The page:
With Anne Hathaway, Jim Sturgess, Patricia Clarkson, Ken Stott, Rafe Spall; Running Time: 108 minutes; Rated PG-13 (for sexual content, partial nudity, language, some violence and substance abuse); Written by David Nicholls; Directed by Lone Scherfig.
ONE DAY is going to strike some people as a treacly tearjerker. For others it will be one from the heart. Those who like it will have to ignore its contrivance and focus on its emotional core, which is the story of two friends who become playthings of fate, with the true love they might have found in another story somehow always just out of reach.
Screenwriter David Nicholls has adapted his own novel about two British college graduates who meet on July 15, 1988 and spend the night together. We follow them over the years on that date as their paths cross and recross. Emma is a mousy would-be writer who, in true Hollywood tradition, is played by the gorgeous Anne Hathaway, only wearing glasses. She gets a job waitressing in a greasy spoon and falls in with Ian, a co-worker and aspiring standup comic (Rafe Spall).
Meanwhile Dexter (Jim Sturgess) gets a job hosting a youth-oriented television show and is so in-your-face that he becomes the TV personality that people love to hate. Neither Emma nor Dexter is living up to their potential, but as the years go by, life happens. Dexter’s mother, Alison (Patricia Clarkson), falls ill. Emma and Ian move into together. Dexter marries. Still the two stay in touch, making us think that this will be one of those stories where love and happiness doesn’t occur at first, but at last.
This is the sort of story for people who can relate to the “one that got away,” or the great love of one’s life that was unrequited, or perhaps even the great love that briefly flowered but could not last. It is a story of memory and rueful regret, and the recognition that even if it was not meant to be, the other person in such a situation can still touch our lives in profound and long-lasting ways.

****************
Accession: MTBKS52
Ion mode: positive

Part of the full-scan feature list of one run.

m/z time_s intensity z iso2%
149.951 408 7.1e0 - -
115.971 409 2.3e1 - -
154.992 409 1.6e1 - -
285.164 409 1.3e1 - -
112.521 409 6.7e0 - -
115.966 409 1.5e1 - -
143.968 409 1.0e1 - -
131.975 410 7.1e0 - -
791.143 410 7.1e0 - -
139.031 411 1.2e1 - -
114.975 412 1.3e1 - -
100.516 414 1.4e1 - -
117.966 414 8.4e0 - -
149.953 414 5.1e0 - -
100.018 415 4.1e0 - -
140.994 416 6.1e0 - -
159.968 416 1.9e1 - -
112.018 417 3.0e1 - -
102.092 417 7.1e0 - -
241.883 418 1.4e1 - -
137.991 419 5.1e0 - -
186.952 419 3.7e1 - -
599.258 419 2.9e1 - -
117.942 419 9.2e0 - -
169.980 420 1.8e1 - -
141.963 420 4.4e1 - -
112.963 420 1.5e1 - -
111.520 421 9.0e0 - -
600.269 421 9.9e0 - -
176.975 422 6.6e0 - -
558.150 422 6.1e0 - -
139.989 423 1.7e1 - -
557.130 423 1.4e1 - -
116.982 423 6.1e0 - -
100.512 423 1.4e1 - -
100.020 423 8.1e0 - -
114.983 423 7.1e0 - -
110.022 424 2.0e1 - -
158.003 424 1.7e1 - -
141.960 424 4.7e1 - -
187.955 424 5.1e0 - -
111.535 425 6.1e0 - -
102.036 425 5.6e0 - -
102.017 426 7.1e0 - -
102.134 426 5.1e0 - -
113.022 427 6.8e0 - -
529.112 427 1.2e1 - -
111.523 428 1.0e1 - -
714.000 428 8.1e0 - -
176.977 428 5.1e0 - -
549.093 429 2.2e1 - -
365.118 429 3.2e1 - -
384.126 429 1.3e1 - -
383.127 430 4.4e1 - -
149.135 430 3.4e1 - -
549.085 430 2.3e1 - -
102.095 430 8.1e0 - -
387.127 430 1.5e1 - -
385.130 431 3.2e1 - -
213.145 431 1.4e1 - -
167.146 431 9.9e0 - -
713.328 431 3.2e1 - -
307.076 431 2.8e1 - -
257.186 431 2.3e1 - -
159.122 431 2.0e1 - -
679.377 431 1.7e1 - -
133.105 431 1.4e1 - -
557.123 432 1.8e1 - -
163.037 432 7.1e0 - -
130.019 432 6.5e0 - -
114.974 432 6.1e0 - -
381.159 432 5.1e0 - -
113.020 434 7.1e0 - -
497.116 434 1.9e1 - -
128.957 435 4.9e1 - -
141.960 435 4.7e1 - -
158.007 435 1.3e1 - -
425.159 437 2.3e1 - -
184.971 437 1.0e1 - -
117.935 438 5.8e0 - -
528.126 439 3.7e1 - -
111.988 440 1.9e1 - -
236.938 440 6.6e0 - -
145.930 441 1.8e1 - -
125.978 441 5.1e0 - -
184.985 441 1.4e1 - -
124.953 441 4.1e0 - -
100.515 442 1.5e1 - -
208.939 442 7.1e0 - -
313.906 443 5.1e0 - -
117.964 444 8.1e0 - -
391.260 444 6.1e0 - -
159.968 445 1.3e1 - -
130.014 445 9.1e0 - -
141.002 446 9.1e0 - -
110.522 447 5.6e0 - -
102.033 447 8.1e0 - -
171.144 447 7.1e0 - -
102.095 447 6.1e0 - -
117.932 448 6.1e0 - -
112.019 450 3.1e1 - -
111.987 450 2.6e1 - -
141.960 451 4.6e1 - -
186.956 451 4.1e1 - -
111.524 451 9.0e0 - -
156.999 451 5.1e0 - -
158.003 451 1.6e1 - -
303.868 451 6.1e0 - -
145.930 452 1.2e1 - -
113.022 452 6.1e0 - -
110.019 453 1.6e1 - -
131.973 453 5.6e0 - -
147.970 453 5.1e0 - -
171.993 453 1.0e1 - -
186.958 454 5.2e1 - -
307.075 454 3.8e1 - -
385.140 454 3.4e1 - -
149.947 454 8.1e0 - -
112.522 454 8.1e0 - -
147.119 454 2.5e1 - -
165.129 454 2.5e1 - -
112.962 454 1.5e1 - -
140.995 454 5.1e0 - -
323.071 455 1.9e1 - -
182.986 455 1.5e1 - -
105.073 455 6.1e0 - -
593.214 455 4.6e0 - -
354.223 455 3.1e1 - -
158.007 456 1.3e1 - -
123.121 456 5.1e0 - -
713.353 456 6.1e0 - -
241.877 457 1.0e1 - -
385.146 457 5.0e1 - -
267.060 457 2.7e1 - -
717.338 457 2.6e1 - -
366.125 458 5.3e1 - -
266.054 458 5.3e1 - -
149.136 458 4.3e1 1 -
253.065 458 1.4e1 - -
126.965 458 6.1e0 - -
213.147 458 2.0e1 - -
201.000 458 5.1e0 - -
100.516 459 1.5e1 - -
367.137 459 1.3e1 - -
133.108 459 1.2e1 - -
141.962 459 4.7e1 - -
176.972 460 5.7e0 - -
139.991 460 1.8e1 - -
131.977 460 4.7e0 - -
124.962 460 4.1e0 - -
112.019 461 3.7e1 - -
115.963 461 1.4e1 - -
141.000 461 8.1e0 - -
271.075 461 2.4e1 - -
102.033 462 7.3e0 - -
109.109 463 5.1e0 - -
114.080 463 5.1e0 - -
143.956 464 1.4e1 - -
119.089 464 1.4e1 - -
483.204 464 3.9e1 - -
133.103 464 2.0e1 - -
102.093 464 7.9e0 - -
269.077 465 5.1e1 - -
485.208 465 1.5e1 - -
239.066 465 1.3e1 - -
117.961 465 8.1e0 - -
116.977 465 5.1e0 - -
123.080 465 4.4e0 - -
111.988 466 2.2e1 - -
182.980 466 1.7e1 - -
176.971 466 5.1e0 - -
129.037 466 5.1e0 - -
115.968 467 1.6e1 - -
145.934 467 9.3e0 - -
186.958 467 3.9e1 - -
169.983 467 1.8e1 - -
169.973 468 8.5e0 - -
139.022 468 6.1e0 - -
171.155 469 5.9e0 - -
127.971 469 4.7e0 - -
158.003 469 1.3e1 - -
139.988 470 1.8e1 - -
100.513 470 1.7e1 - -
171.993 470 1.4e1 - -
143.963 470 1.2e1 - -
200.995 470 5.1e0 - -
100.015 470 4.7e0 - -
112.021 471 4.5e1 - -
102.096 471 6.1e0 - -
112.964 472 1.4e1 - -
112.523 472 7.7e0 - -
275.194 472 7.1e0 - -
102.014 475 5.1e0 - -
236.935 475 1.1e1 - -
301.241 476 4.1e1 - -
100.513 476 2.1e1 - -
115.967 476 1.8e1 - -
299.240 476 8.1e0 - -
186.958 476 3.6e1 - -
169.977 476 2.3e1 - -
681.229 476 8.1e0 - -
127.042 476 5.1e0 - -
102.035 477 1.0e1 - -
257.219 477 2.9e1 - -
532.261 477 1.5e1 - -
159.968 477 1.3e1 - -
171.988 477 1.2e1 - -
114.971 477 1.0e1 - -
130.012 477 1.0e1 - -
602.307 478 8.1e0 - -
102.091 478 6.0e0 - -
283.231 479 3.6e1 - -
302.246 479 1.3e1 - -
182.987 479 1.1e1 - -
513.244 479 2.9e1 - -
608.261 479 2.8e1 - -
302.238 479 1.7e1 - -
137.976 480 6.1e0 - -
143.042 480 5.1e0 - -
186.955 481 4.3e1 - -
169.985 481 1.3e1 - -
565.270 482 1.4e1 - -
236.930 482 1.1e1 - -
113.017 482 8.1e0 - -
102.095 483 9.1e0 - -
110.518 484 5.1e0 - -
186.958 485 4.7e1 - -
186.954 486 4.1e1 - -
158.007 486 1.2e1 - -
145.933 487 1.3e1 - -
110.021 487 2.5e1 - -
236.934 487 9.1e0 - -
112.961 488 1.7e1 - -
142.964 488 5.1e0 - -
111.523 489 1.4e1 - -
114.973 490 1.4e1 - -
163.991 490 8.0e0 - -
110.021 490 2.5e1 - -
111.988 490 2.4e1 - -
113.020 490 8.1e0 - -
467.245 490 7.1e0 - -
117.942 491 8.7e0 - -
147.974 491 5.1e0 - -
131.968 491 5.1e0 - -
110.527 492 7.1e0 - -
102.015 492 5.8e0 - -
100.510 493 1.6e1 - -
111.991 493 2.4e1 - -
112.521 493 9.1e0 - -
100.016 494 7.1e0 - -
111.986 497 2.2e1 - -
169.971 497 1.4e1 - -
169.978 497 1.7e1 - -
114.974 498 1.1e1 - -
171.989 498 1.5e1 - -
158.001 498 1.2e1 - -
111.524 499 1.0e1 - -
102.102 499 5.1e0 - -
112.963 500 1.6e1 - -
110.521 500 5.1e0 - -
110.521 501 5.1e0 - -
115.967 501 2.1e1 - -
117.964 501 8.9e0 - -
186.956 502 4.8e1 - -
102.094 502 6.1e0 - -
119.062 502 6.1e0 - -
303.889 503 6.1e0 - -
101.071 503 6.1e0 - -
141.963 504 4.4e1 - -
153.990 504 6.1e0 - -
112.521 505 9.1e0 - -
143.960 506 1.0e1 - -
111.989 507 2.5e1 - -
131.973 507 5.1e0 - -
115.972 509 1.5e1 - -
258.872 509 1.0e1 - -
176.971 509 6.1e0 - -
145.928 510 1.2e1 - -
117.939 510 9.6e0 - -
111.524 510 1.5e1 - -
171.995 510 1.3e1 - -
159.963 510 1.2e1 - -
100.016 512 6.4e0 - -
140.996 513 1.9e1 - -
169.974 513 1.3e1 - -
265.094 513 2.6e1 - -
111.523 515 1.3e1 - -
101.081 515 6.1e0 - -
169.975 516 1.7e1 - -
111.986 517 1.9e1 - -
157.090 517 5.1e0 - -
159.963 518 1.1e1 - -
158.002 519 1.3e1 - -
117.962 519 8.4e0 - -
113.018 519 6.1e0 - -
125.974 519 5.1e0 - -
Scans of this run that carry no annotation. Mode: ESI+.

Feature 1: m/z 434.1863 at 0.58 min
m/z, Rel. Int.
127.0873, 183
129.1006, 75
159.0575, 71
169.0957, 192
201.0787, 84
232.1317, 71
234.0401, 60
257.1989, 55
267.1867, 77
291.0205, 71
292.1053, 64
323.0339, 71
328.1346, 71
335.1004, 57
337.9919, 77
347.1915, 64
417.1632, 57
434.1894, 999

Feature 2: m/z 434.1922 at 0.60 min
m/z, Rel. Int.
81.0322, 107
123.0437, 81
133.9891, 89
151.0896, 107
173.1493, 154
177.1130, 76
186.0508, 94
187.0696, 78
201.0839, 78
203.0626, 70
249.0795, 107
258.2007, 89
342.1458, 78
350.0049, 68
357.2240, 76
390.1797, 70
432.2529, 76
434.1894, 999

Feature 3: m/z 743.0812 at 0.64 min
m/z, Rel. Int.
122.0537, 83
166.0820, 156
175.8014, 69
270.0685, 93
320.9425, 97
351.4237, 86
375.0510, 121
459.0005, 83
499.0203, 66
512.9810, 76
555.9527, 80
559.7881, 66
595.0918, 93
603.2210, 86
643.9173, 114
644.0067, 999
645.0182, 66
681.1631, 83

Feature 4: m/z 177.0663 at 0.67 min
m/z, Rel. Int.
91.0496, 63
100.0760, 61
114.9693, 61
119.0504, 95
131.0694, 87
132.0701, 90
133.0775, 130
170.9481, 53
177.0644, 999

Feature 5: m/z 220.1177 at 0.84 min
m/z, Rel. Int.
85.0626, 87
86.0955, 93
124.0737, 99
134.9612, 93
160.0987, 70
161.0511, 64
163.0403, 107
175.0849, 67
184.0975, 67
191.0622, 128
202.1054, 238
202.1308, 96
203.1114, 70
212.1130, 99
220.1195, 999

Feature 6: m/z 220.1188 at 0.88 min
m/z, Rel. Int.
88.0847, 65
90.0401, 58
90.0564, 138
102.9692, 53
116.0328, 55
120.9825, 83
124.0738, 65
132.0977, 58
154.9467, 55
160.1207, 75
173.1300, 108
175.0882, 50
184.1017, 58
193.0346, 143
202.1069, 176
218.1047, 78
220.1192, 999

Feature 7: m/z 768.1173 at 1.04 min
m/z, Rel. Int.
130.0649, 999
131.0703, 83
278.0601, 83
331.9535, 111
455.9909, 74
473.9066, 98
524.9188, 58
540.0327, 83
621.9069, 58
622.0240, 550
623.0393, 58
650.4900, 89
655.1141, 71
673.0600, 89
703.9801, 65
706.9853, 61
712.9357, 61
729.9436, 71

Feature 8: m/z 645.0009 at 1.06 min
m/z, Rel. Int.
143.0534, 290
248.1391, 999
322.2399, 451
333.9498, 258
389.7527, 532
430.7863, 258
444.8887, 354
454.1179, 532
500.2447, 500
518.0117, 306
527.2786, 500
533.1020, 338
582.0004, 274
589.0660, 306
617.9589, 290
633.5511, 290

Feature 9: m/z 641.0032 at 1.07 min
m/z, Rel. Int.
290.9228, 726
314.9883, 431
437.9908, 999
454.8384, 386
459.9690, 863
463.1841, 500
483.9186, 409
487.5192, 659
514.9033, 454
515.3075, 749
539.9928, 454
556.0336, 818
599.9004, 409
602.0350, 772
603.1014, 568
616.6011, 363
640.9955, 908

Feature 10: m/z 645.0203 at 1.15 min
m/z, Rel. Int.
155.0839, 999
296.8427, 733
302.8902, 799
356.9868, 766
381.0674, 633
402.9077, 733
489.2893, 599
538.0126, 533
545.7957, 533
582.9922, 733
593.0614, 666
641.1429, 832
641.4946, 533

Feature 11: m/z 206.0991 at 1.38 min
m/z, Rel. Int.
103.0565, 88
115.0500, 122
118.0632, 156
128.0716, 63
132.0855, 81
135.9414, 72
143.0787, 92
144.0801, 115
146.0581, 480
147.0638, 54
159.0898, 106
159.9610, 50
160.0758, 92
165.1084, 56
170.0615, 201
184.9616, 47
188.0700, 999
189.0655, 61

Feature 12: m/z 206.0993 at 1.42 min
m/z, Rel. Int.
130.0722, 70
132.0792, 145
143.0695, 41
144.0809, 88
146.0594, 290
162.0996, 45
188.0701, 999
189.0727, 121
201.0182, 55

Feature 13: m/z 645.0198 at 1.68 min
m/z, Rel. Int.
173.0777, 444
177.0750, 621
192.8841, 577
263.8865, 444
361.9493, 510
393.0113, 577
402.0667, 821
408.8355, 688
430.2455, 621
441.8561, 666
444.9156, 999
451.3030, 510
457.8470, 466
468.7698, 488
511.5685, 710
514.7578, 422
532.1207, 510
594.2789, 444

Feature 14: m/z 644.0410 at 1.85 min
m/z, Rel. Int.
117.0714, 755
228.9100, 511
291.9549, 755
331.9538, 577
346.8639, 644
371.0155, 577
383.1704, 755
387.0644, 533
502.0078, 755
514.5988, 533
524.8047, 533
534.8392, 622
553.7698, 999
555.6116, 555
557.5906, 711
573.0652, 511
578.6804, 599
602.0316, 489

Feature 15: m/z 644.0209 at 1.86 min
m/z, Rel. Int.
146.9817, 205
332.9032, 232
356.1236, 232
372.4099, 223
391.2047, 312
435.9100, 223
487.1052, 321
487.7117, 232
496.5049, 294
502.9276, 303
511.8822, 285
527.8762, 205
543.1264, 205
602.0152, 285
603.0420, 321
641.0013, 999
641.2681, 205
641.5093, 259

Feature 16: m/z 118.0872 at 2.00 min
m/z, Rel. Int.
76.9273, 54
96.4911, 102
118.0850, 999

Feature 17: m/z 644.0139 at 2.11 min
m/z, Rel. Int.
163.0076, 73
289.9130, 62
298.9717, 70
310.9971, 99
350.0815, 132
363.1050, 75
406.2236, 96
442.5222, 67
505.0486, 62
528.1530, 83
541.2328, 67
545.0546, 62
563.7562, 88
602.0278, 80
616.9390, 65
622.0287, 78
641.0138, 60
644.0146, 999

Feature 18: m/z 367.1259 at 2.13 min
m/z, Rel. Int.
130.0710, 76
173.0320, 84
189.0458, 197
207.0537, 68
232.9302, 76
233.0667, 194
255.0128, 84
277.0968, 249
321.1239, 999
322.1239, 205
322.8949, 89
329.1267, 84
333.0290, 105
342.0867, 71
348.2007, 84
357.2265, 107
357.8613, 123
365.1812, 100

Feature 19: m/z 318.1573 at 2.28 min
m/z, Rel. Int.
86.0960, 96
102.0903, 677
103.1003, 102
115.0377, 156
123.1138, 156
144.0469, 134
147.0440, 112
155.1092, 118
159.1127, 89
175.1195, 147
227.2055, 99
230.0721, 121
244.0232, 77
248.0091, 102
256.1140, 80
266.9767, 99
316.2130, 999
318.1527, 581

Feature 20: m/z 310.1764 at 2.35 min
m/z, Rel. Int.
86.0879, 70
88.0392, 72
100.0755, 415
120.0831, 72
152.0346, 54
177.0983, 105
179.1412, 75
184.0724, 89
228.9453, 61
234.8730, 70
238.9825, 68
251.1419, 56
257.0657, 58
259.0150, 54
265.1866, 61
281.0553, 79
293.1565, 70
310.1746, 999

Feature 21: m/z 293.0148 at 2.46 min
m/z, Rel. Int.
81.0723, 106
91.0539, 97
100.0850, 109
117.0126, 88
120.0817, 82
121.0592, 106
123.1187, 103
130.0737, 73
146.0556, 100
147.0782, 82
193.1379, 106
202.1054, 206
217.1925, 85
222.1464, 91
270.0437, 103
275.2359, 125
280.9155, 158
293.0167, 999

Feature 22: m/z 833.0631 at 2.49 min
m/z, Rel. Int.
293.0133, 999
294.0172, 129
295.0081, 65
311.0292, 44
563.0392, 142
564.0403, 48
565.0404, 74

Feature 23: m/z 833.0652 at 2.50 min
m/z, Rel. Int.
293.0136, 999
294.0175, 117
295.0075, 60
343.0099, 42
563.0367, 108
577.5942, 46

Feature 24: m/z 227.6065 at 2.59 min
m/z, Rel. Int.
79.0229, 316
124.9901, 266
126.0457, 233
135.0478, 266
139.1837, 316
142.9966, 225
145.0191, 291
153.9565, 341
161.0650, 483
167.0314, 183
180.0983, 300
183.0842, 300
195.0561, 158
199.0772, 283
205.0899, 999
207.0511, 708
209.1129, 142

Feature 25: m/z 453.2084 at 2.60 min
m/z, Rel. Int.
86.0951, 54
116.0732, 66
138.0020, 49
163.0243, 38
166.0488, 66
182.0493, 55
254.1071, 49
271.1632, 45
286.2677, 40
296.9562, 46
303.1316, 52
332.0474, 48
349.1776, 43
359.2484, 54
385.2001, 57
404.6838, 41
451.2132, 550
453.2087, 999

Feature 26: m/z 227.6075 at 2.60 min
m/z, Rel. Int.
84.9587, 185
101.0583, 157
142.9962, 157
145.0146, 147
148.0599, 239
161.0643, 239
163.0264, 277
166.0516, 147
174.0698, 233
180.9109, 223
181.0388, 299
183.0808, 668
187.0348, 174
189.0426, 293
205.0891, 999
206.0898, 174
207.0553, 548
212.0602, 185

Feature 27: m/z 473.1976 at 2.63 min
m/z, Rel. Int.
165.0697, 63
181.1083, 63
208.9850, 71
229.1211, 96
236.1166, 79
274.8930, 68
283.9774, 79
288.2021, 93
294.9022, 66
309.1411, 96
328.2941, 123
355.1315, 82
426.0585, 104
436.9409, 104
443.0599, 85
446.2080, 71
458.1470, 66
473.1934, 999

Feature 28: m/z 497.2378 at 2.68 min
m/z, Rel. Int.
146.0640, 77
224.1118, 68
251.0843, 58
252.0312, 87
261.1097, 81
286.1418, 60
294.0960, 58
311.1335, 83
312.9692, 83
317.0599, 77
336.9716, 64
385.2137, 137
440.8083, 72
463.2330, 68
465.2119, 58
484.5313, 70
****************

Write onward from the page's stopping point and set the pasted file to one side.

With the movie covering more than two decades it’s also about growing up and growing older. What seems like success in our twenties may not seem the same in our forties. The things that appear impossibly out of reach at one stage of our lives may become achievable goals later on. As Emma and Dexter get older their priorities change, even as their friendship endures, and that’s an important part of the story as well.
Anne Hathaway herself is a good example of these themes. Over the last decade she’s gone from movies like “The Princess Diaries” and “Ella Enchanted” to movies like “Rachel Getting Married” and this. She still does lightweight films like “Valentine’s Day,” but she’s reaching out for greater challenges as she gets older, even holding her own opposite Meryl Streep in “The Devil Wears Prada.” As Emma she explores the frustrations of young adulthood and the growing confidence that comes with successfully taking chances as she gets older.
Jim Sturgess is less well-known – not yet a star – but he’s been quietly moving from film to film, building up his résumé with some good performances in movies like “21” and “The Way Back.” This may be his highest profile work yet. His Dexter is someone who could get by on glibness and good looks but wants more than that out of life, even if he’s not quite sure what. His character has to face a few hard knocks after coasting through his early life, coming out wiser for it.
“One Day” will move those who choose to be moved. Cynics need not apply.•••
Daniel M. Kimmel is a veteran movie critic and author of a host of film-related books, the most recent being Jar Jar Binks Must Die… And Other Observations About Science Fiction Movies. He teaches film at Suffolk University and lives in Somerville.